During the yarning circles, the research team also examined how COVID-19 has impacted Indigenous adolescent mental health. Supported by a $150 000 Advance Queensland fellowship, the insights will be used to improve recovery and preparedness for future pandemics.

'For students in Yarrabah, the community lockdown meant that schooling was disrupted. Seventy students from 12 boarding schools returned home, but with limited internet access, available educational spaces, or IT equipment, it was difficult for schools to provide support. Re-establishing schooling routines and academic catch up also became challenging for many students,' Professor McCalman explains.

'From the primary healthcare services’ perspective, the immediate responses to the COVID threat such as preventing entry of the virus and providing a secure food supply and community education during lockdown meant they were not able to prioritise youth wellbeing.'

Professor McCalman believes that the long-term objective, to support implementation and evaluation of the agreed co-designed community models, will enhance communities’ preventive and early intervention mental healthcare responses in the future.

The research team will continue to work in collaboration with youth and service providers in Yarrabah, Cairns and Casino over the five-year project with findings suggesting continued engagement between Indigenous youth and community-based service providers is vital.

Please watch the video below.

13 April 2021 

Media Release: Cairns and Hinterland Hospital and Health Service 

Three new kidney dialysis chairs for Yarrabah 

More people can now receive kidney dialysis in Yarrabah with three extra dialysis chairs opening at the local Gurriny Yealamucka Health Services Aboriginal Corporation (Gurriny) today.

The expanded dialysis unit will be able to dialyse 14 Yarrabah patients (eight of whom previously travelled to Cairns up to three times a week for dialysis).

This investment in dialysis at Yarrabah by the Queensland Government’s First Nations COVID-Three new kidney dialysis chairs for Yarrabah 19 project brings the total number of dialysis chairs in Yarrabah to seven. The funding allows for up to 20 more Yarrabah residents to receive dialysis treatment in their home community.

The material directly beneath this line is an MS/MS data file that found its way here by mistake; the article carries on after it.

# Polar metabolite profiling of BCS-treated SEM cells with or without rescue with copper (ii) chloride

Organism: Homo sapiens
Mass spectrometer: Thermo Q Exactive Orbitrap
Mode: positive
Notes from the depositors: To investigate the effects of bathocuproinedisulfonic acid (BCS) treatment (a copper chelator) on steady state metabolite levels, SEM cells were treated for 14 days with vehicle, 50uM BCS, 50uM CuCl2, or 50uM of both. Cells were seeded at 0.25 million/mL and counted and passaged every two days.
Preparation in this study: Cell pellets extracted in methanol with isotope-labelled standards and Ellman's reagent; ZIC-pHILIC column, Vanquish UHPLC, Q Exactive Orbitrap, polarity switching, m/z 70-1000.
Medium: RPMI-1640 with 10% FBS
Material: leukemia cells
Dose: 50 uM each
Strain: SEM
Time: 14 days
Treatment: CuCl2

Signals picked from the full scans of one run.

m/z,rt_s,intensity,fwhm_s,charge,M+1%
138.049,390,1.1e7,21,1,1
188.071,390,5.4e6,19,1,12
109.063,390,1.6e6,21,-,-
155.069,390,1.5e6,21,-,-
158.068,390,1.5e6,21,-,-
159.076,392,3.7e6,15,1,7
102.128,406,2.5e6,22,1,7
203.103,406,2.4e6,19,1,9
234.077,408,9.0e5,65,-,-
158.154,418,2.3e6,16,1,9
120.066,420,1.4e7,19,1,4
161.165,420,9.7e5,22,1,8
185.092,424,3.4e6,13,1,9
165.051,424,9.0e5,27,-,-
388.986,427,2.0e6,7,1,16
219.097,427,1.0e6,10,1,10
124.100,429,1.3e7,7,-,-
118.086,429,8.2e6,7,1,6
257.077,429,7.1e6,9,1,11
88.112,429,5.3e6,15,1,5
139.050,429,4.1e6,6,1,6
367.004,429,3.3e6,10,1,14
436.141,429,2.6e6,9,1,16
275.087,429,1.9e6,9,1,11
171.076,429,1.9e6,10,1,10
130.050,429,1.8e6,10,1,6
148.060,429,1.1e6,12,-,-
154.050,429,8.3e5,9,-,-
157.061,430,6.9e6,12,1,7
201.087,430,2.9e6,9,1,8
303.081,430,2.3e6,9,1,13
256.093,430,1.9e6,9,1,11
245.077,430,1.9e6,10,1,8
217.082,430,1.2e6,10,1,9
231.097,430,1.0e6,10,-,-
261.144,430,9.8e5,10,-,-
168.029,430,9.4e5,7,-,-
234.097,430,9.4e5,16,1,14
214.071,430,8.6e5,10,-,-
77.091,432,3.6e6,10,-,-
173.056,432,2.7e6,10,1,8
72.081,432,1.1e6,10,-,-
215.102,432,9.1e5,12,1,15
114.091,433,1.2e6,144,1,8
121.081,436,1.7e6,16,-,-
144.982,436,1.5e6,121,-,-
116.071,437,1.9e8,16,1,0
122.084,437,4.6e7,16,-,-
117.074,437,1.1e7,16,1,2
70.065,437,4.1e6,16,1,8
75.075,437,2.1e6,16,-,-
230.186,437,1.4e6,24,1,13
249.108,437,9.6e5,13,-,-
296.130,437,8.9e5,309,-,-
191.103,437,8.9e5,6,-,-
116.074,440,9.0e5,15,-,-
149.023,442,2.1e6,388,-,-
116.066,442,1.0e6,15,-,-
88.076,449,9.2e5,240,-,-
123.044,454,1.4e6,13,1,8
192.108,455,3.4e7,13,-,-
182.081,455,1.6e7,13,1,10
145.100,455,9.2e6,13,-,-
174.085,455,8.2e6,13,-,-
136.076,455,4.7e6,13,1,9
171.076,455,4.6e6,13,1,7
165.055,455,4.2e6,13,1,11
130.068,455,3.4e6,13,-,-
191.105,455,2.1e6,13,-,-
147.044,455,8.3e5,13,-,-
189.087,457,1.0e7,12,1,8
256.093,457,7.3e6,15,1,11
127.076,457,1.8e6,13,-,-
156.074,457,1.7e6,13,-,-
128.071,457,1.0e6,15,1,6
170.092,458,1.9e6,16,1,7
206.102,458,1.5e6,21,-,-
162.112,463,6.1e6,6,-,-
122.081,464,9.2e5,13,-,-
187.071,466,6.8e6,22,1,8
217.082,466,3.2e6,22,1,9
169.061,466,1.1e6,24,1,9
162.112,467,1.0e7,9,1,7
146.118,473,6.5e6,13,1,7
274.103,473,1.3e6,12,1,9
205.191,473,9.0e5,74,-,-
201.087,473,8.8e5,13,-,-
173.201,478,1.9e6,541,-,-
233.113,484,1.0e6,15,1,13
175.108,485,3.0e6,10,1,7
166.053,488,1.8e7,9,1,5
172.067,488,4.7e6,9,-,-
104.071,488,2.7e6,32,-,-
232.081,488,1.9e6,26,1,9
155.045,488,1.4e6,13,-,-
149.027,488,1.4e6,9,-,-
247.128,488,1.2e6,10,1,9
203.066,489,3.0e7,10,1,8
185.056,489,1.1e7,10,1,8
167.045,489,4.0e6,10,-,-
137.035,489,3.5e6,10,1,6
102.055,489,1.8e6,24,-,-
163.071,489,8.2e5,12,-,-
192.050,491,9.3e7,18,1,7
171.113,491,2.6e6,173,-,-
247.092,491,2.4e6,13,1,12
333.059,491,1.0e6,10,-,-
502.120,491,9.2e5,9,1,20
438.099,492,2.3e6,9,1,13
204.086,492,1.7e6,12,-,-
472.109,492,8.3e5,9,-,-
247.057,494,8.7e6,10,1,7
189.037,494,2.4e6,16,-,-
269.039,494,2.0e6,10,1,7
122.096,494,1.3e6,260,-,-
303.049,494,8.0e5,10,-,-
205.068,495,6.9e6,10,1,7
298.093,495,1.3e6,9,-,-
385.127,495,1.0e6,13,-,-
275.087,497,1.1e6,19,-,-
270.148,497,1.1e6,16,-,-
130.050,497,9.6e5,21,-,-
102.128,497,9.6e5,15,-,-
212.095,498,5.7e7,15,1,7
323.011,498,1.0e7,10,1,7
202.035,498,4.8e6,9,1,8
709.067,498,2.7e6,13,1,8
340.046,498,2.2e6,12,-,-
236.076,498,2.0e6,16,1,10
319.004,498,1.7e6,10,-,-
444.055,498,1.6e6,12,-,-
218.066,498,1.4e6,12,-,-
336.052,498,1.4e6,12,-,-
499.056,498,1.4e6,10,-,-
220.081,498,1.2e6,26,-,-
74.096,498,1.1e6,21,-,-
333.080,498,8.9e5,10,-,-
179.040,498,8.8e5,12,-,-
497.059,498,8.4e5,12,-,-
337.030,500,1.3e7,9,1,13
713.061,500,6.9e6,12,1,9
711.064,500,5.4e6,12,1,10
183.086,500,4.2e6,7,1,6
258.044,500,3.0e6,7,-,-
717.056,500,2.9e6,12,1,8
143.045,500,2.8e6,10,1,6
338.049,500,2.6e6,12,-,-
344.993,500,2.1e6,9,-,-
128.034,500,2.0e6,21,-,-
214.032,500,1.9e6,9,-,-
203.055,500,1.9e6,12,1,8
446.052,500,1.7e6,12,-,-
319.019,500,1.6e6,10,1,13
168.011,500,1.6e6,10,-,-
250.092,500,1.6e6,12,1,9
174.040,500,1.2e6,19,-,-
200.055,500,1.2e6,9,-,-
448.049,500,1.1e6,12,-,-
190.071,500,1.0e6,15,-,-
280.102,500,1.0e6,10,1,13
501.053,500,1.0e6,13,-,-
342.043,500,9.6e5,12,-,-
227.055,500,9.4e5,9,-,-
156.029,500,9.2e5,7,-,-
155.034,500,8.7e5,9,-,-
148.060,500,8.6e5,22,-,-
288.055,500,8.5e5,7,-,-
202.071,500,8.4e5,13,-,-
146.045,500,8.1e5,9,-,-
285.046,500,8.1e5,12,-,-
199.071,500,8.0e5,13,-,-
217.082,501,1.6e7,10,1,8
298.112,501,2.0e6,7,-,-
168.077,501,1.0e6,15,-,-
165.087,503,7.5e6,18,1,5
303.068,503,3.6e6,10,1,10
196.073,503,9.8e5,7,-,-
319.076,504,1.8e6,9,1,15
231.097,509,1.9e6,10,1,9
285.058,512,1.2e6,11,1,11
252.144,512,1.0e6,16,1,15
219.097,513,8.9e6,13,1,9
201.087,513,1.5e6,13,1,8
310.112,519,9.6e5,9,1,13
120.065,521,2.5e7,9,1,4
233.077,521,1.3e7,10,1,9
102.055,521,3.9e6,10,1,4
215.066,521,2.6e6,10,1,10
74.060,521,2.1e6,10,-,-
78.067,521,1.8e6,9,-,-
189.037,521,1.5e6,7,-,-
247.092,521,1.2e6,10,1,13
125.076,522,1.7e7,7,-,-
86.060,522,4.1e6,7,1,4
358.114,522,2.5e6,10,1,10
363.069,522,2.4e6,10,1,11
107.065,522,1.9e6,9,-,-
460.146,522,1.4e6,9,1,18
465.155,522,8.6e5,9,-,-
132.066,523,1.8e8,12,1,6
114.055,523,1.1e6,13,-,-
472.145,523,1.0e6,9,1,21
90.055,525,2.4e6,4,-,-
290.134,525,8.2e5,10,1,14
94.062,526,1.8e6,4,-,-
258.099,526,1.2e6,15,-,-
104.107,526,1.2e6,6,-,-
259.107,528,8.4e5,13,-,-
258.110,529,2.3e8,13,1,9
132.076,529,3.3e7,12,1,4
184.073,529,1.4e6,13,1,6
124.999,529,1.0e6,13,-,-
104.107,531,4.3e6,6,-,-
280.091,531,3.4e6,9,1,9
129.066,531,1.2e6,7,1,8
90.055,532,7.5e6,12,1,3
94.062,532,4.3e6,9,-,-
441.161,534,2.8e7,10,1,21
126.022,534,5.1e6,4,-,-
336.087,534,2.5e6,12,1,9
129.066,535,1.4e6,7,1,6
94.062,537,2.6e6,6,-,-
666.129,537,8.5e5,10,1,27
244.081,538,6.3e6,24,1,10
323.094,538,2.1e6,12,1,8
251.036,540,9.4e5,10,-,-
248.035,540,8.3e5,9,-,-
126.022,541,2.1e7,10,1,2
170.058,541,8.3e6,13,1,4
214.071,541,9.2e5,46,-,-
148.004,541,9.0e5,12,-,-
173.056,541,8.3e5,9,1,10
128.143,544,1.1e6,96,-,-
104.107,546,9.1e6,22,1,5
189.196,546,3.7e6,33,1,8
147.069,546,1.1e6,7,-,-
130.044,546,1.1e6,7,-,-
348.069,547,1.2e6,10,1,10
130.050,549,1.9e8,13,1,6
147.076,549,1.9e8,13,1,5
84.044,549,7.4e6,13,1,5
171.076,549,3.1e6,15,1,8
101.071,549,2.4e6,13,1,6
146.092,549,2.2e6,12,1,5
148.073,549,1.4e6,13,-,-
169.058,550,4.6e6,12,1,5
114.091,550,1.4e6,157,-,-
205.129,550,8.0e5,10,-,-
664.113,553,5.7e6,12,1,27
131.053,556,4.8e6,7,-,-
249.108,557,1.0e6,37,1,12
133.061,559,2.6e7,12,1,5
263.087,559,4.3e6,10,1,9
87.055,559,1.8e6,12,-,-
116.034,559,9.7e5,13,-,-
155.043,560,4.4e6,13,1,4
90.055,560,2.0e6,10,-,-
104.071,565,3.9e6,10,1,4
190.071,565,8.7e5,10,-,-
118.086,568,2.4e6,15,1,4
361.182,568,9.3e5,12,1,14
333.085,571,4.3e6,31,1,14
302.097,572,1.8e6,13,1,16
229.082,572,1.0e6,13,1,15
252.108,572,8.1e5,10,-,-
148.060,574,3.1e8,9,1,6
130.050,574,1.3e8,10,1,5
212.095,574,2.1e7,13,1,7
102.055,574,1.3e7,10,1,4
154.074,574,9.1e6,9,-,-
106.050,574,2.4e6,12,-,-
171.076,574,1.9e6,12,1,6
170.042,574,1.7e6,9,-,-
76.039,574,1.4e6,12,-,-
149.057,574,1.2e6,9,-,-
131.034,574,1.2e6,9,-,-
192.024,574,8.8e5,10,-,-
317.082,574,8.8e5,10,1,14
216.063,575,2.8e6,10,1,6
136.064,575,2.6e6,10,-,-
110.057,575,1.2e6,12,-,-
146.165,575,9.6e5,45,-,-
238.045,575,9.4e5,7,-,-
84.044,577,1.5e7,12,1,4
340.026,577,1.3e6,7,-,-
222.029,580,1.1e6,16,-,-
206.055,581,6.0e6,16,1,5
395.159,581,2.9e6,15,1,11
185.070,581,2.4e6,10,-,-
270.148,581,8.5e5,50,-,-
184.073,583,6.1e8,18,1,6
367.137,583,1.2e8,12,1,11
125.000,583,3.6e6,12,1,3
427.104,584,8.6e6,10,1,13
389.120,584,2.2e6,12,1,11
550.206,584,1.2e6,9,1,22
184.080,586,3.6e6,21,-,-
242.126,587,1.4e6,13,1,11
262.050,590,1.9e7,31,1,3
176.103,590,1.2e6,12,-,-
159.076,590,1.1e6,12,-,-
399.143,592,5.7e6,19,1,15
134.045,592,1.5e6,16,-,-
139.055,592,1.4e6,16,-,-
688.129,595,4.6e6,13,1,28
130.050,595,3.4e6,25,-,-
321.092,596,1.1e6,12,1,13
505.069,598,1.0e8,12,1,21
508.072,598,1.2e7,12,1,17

Executive Director of Aboriginal and Torres Strait Islander Health at Cairns and Hinterland Hospital and Health Service Joy Savage welcomed the expanded service and said it was stood up in record time.

“This time last year, the COVID-19 pandemic combined with the then biosecurity arrangements posed new challenges for patients, communities and the health system,” said Ms Savage

“Our Health Service moved quickly to work with Gurriny to expand the existing satellite dialysis service to deliver additional sessions, allowing more people to receive treatment in community, close to home, and on country,” said Ms Savage.

“This was possible thanks to the extraordinary commitment and determination of Gurriny’s leadership team, together with expert teams from Queensland Health,” said Ms Savage.

Sue Andrews, Chief Executive at Gurriny said the extension to the dialysis facility is whole-heartedly welcomed by patients.

“It will improve our patient’s lives on a daily basis, improve the lives of their families and our community as a whole.” 

“We thank everyone involved who came together to make this extended and much-needed service a reality.”

“At Gurriny, we value the responsibility of providing a quality health service to all residents of Yarrabah,” said Ms Andrews.

Dr Jason King, Senior Medical Officer at Gurriny said kidney disease is a serious health problem for many Aboriginal and Torres Strait Islander people.

“Dialysis is the leading cause of hospitalisation accounting for almost half of Aboriginal and Torres Strait Islander hospital admissions,” he said.

“We welcome access to the increased number of dialysis chairs for the people of Yarrabah suffering with severe kidney disease but as a service we are firmly committed to preventing people from needing this service in the future.

“Our partnership with the Health Service allows us to deliver a culturally appropriate model-of-care to our people on their land and the ability to provide the Yarrabah community the highest quality primary care service,” said Dr King.

This expansion at Yarrabah is part of a wider expansion of dialysis services in the greater Cairns region.

“The opening of Cairns South Health Facility in Edmonton late last year, provided an additional 12 dialysis chairs, reducing the need for many patients living on the southside to travel to and from Cairns Hospital three times a week,” said Ms Savage. 


·        Previously there were eight patients receiving dialysis in Yarrabah and up to eight requiring transport to Cairns.

·        The service is now able to dialyse 14 patients in Yarrabah which is currently the total number of patients requiring dialysis from the community.

·        A further 14 patients can be dialysed in the future. 


Media enquiries: Jedess Hudson – First Nations COVID-19 Principal Communication and Engagement Officer on (07) 4226 3796.

December 2020